Excerpt from Inside Hitler's Bunker: The Last Days of the Third Reich by Joachim Fest, translated by Margot Bettauer Dembo. Copyright (c) 2002 by Alexander Fest Verlag. Translation copyright (c) 2004 by Margot Bettauer Dembo. Published in April, 2004 by Farrar, Straus & Giroux, LLC. All rights reserved. One The Battle Begins At 3 a.m. several flares rose into the night sky, flooding the bridgehead near Küstrin with brilliant red light. After a moment of oppressive silence a thunderous roar shook the Oder lowlands Far beyond Frankfurt. As though set off by an unseen presence, sirens began to howl, telephones jangled, and books fell off shelves in places as far away as Berlin. It was April 16, 1945, the day the Soviets launched their offensive against Berlin with twenty armies, two and a half million soldiers, and more than forty thousand mortars and field guns, as well as hundreds of multibarreled Katyusha rockets--almost five hundred rocket barrels per mile. Immense pillars of fire leaped up around the villages of Letschin, Seelow, Friedersdorf, and Dolgelin, forming a wall of lightning flashes, spurting clods of earth, and flying rubble. Whole forests went up in flames, and survivors later recalled the hot windstorms that swept through the countryside, turning everything into fire, dust, and ashes. After half an hour the hellish noise suddenly stopped and for a few seconds a strange stillness set in, broken only by the crackling of fire and the howling of the wind. Then the beam of a Soviet searchlight blazed straight up into the sky--the signal for 143 spotlights to be switched on. These were spaced about two hundred yards apart and were aimed horizontally across the battlefield. Their blinding beams revealed a deeply furrowed landscape, and broke up only a few miles away when they hit the Seelow Heights, that day's target for Marshal Georgi K. Zhukov, commander-in-chief of the First White Russian Front. His order initiating the battle: "The enemy must be crushed on the shortest route to Berlin. You must capture the capital of fascist Germany and raise the banner of victory over the city!" The dramatic light show, referred to in Soviet planning circles as Zhukov's "miracle weapon," proved to be a failure and cost the Russians heavy casualties. Despite objections, Zhukov had stuck with his plan to "blind" the enemy forces, who, he believed, would already be confused and discouraged as a result of the continuing artillery fire, making them unfit to fight. Thus, in their first onslaught, the Soviets would be able to overrun the ridge, which was nearly ninety feet high and interspersed with hollows and slopes. But the dense curtain of smoke and battle haze that the heavy barrage had laid over the plain only swallowed up the beams of the searchlights, and the attackers found themselves wandering about helplessly in the murky twilight. Moreover, it turned out that the Soviet high command had completely misjudged the difficulty of the terrain, which was crisscrossed by canals, watery marshes, and drainage ditches, and was, during April, subject to springtime flooding. Troop carriers, trucks, and heavy equipment of all sorts got mired in the boggy ground, slipped deep into the mud, and had to be abandoned. But, worst of all, just before the start of the battle, the commander of the German Army Group Vistula, General Gotthard Heinrici, who was familiar with the Russian commander's tactics, had pulled back his farthest forward defensive units, and for the most part the Soviet fire missed its target. Consequently, when the attacking Soviet infantry units--led and accompanied by massive contingents of tanks--came storming out of the billowing smoke with piercing yells and fluttering flags, the far weaker defenders, who were mostly assembled from the remnants of repeatedly decimated units, merely waited till they were close enough and then shot almost randomly into the teeming shadows. At the same time hundreds of German antiaircraft guns, their barrels lowered, opened fire as soon as the outlines of the advancing tanks materialized in the diffuse light. By daybreak the onslaught had been repulsed, with the attackers sustaining heavy losses. Zhukov's first mistake was followed by a second. Disappointed, desperate, and pressured by an angry Stalin, he decided to make a change in the previously agreed-upon strategy. He ordered his two tank armies, which had taken up positions behind the front, to go into action. Originally they were to wait until a sizable breach had been made in the German defensive line, but now they advanced to the battlefield, increasing the confusion that already reigned in the rear of the fighting troops. The tanks forced their way down clogged roads past disoriented units, preventing a redeployment of the artillery, and cutting off the access roads for reinforcements and supplies. And since the tanks went into action without a coordinated strategy, they produced utter chaos that soon led to the complete crippling of the Soviet operation. On the evening of April 16, one of Zhukov's army commanders, General Vasili I. Chuikov, noted that the Soviet units had not carried out their assignments and had not advanced "a single step" in some places. The plan to capture Berlin on Day Five of the offensive had failed. Excerpted from Inside Hitler's Bunker: The Last Days of the Third Reich by Joachim C. Fest All rights reserved by the original copyright owners. Excerpts are provided for display purposes only and may not be reproduced, reprinted or distributed without the written permission of the publisher.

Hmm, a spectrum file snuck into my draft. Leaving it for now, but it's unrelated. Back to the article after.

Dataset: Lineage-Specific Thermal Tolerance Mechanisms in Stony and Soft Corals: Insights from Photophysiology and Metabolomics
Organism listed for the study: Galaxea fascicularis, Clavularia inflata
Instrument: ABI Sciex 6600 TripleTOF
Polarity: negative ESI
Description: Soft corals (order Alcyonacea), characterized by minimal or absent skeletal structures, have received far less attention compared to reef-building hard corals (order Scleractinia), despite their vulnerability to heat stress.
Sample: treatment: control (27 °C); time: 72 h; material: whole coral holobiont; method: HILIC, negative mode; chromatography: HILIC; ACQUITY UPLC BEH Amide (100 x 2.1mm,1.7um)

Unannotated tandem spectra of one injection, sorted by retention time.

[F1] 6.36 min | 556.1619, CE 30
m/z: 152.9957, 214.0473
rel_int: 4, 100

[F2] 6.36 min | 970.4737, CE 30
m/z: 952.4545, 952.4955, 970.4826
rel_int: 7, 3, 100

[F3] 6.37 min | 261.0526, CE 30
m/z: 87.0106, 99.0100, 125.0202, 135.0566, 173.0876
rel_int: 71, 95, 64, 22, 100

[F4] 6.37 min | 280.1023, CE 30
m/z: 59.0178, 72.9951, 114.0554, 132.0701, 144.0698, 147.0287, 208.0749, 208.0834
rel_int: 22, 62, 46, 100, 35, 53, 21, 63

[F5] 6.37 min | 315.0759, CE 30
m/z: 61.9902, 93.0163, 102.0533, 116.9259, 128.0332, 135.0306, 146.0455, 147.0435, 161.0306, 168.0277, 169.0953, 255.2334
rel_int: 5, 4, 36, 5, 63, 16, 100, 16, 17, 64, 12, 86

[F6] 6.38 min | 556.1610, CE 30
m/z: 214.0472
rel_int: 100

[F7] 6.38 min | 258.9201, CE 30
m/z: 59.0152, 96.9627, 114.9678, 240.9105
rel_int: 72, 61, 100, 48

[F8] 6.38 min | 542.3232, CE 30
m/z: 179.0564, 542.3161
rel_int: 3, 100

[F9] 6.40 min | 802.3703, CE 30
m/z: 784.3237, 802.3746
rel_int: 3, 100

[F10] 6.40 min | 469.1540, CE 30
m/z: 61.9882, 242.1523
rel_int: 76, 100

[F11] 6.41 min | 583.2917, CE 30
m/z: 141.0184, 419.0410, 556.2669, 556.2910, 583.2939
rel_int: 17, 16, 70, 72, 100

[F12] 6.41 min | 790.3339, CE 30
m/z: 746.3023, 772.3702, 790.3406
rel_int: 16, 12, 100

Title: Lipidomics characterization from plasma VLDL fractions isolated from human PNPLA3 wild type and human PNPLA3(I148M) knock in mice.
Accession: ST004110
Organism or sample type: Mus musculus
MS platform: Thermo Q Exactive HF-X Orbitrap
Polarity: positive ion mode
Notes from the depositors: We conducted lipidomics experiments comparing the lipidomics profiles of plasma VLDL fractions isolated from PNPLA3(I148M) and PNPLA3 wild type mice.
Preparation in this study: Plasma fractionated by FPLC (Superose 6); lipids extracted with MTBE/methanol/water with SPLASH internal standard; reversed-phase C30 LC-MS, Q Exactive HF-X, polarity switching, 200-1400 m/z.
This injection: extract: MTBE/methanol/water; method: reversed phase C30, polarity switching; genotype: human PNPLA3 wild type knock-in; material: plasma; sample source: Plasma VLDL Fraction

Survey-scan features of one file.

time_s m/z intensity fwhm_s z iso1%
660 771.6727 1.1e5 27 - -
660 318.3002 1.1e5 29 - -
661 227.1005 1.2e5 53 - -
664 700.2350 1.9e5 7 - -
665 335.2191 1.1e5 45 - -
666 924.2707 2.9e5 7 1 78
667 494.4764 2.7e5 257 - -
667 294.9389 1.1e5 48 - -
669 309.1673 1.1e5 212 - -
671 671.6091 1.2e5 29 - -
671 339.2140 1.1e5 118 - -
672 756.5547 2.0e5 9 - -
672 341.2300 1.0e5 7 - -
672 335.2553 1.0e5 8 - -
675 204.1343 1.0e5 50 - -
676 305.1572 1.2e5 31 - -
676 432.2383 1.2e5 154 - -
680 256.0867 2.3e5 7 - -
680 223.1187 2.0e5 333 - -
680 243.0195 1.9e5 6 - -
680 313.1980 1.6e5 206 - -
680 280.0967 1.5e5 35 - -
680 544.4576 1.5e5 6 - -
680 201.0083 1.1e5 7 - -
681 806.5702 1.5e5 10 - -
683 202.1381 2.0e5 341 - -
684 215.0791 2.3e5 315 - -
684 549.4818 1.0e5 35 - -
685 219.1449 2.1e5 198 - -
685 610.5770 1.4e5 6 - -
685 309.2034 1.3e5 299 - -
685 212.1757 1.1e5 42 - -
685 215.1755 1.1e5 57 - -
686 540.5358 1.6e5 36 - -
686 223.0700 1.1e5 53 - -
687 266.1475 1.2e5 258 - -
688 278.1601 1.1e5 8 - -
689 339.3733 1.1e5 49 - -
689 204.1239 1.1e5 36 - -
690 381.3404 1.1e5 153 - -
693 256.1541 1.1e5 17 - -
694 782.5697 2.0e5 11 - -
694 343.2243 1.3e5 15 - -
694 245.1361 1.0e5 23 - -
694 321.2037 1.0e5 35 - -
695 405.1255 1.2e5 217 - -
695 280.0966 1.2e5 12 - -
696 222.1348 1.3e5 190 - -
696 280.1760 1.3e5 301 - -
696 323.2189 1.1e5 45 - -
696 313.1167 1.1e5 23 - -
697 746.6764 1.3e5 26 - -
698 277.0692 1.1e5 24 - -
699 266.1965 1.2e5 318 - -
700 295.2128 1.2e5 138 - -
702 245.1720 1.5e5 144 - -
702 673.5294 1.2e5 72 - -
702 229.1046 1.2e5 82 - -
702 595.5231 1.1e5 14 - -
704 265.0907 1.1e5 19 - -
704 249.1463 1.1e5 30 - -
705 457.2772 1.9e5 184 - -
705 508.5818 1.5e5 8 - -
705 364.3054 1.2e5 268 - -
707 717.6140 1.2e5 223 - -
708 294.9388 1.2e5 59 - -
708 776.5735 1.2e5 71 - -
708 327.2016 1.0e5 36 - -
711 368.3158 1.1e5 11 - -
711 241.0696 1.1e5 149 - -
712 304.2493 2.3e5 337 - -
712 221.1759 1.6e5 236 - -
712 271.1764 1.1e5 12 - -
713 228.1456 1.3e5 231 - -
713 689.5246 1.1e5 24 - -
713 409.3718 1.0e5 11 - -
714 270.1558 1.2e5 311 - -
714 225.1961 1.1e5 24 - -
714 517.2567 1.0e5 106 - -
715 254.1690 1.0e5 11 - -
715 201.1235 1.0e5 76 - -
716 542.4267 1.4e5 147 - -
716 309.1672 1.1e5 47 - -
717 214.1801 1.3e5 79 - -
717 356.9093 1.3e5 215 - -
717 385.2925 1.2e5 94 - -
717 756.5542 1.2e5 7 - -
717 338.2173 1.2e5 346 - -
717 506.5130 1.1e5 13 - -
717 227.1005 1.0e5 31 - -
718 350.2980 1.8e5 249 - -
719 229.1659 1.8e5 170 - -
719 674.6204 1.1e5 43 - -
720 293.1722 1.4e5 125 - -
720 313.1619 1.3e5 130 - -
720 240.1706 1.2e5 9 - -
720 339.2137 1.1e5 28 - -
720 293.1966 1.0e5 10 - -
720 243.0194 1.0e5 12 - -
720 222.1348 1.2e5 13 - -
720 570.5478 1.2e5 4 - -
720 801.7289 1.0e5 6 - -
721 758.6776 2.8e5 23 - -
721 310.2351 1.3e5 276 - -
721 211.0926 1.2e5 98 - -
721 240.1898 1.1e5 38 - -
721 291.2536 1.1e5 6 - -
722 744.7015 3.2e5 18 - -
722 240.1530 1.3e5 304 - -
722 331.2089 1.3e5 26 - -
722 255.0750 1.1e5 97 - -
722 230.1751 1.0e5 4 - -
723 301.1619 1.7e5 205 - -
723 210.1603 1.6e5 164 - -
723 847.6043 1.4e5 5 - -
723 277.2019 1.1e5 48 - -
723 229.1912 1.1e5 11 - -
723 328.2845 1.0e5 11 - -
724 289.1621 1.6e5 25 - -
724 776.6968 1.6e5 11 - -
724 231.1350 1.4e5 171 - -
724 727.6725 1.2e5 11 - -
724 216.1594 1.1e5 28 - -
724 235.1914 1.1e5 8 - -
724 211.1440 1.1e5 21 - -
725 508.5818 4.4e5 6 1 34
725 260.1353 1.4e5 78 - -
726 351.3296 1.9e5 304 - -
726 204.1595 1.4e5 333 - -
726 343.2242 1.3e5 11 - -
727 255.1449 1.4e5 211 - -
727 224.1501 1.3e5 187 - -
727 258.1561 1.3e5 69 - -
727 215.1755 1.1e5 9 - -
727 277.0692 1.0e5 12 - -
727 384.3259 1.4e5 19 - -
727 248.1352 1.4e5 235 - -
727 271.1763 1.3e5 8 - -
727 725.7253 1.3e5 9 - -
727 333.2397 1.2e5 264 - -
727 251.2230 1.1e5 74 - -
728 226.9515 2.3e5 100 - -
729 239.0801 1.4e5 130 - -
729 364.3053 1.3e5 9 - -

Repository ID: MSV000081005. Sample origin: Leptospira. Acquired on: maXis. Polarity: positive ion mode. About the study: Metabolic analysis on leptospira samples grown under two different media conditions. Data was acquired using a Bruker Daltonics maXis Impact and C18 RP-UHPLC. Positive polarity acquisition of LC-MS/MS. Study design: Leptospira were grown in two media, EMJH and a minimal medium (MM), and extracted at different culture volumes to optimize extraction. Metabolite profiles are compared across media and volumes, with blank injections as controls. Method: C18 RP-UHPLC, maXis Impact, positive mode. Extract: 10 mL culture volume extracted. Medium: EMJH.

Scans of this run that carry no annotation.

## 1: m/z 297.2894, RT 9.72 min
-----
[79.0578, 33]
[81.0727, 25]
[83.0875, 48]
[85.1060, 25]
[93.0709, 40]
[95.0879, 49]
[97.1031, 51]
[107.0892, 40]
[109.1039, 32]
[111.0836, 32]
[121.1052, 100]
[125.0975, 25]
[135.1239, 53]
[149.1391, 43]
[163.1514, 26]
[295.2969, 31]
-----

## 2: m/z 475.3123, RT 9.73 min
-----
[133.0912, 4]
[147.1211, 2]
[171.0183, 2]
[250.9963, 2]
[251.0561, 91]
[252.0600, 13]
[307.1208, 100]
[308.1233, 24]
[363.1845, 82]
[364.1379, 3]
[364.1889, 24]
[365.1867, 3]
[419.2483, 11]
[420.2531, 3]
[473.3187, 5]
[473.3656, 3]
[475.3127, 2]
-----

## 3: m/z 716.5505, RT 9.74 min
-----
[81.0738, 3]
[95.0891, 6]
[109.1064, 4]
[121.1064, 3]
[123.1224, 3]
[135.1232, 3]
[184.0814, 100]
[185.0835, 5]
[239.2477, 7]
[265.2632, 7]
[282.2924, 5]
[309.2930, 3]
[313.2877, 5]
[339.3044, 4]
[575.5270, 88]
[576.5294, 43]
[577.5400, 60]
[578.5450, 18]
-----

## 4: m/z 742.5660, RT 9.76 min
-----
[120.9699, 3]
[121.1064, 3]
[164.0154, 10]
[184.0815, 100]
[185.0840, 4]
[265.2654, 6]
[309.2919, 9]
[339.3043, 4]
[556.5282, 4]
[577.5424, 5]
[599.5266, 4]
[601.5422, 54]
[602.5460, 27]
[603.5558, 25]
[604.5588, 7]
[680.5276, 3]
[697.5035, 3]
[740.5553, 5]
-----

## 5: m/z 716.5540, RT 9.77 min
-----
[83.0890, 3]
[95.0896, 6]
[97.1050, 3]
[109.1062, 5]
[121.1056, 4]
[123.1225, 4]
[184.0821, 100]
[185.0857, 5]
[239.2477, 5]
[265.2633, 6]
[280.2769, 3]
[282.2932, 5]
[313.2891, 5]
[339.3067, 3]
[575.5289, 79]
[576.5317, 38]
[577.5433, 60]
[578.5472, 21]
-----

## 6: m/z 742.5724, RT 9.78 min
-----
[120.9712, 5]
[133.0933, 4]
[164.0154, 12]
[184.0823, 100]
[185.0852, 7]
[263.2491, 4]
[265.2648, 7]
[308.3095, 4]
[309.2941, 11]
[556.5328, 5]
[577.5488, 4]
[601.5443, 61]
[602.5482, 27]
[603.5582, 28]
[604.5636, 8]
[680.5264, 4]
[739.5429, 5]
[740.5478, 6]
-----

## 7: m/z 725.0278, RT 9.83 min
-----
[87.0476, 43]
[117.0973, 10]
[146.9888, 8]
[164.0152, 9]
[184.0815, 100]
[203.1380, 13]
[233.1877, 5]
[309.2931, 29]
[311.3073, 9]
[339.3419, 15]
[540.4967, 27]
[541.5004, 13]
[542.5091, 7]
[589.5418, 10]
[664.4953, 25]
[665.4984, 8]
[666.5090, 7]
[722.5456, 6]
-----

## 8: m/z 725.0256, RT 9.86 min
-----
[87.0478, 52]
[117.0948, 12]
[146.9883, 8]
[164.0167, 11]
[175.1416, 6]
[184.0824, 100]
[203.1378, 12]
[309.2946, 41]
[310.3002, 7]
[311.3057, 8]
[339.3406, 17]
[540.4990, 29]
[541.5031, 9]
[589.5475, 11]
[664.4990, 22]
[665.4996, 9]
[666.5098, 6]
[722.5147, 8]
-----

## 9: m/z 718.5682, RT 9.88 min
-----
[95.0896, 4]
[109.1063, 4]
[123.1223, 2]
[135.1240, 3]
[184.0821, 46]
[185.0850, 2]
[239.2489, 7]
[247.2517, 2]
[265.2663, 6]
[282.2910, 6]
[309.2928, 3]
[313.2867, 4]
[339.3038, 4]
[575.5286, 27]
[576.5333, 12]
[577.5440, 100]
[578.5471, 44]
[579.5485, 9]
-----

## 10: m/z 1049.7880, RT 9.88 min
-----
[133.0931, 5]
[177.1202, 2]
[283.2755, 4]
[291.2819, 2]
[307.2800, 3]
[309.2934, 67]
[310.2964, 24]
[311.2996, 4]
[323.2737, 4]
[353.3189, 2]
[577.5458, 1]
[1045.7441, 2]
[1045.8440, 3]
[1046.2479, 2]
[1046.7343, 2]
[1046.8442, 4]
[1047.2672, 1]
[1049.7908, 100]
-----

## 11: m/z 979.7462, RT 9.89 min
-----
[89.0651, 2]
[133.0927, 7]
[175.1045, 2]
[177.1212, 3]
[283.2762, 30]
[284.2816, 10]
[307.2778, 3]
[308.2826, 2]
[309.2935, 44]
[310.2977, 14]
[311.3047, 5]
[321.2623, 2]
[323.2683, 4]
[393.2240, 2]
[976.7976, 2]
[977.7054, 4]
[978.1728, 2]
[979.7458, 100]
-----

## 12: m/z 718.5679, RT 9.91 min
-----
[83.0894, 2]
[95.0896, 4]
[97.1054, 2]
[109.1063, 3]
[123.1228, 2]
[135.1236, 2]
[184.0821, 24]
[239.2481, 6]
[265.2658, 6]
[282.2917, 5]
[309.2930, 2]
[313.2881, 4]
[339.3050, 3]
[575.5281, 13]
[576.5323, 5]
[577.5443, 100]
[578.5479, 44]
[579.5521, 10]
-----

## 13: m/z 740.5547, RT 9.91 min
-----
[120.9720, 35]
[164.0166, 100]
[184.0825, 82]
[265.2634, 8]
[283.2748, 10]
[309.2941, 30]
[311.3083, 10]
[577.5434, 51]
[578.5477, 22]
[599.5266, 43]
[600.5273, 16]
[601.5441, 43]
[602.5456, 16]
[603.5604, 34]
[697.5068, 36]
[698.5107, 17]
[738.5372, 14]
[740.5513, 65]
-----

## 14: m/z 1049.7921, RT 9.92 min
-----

Table of Contents

Forewordp. vii
1 The Battle Beginsp. 3
2 Hitler in German History: Consistency or Catastrophe?p. 33
3 "The War Is Lost!"p. 44
4 Finisp. 70
5 Banquet of Deathp. 83
6 The Will to Destroyp. 123
7 Capitulationp. 135
8 The End of a Worldp. 165
Bibliographyp. 175
Indexp. 183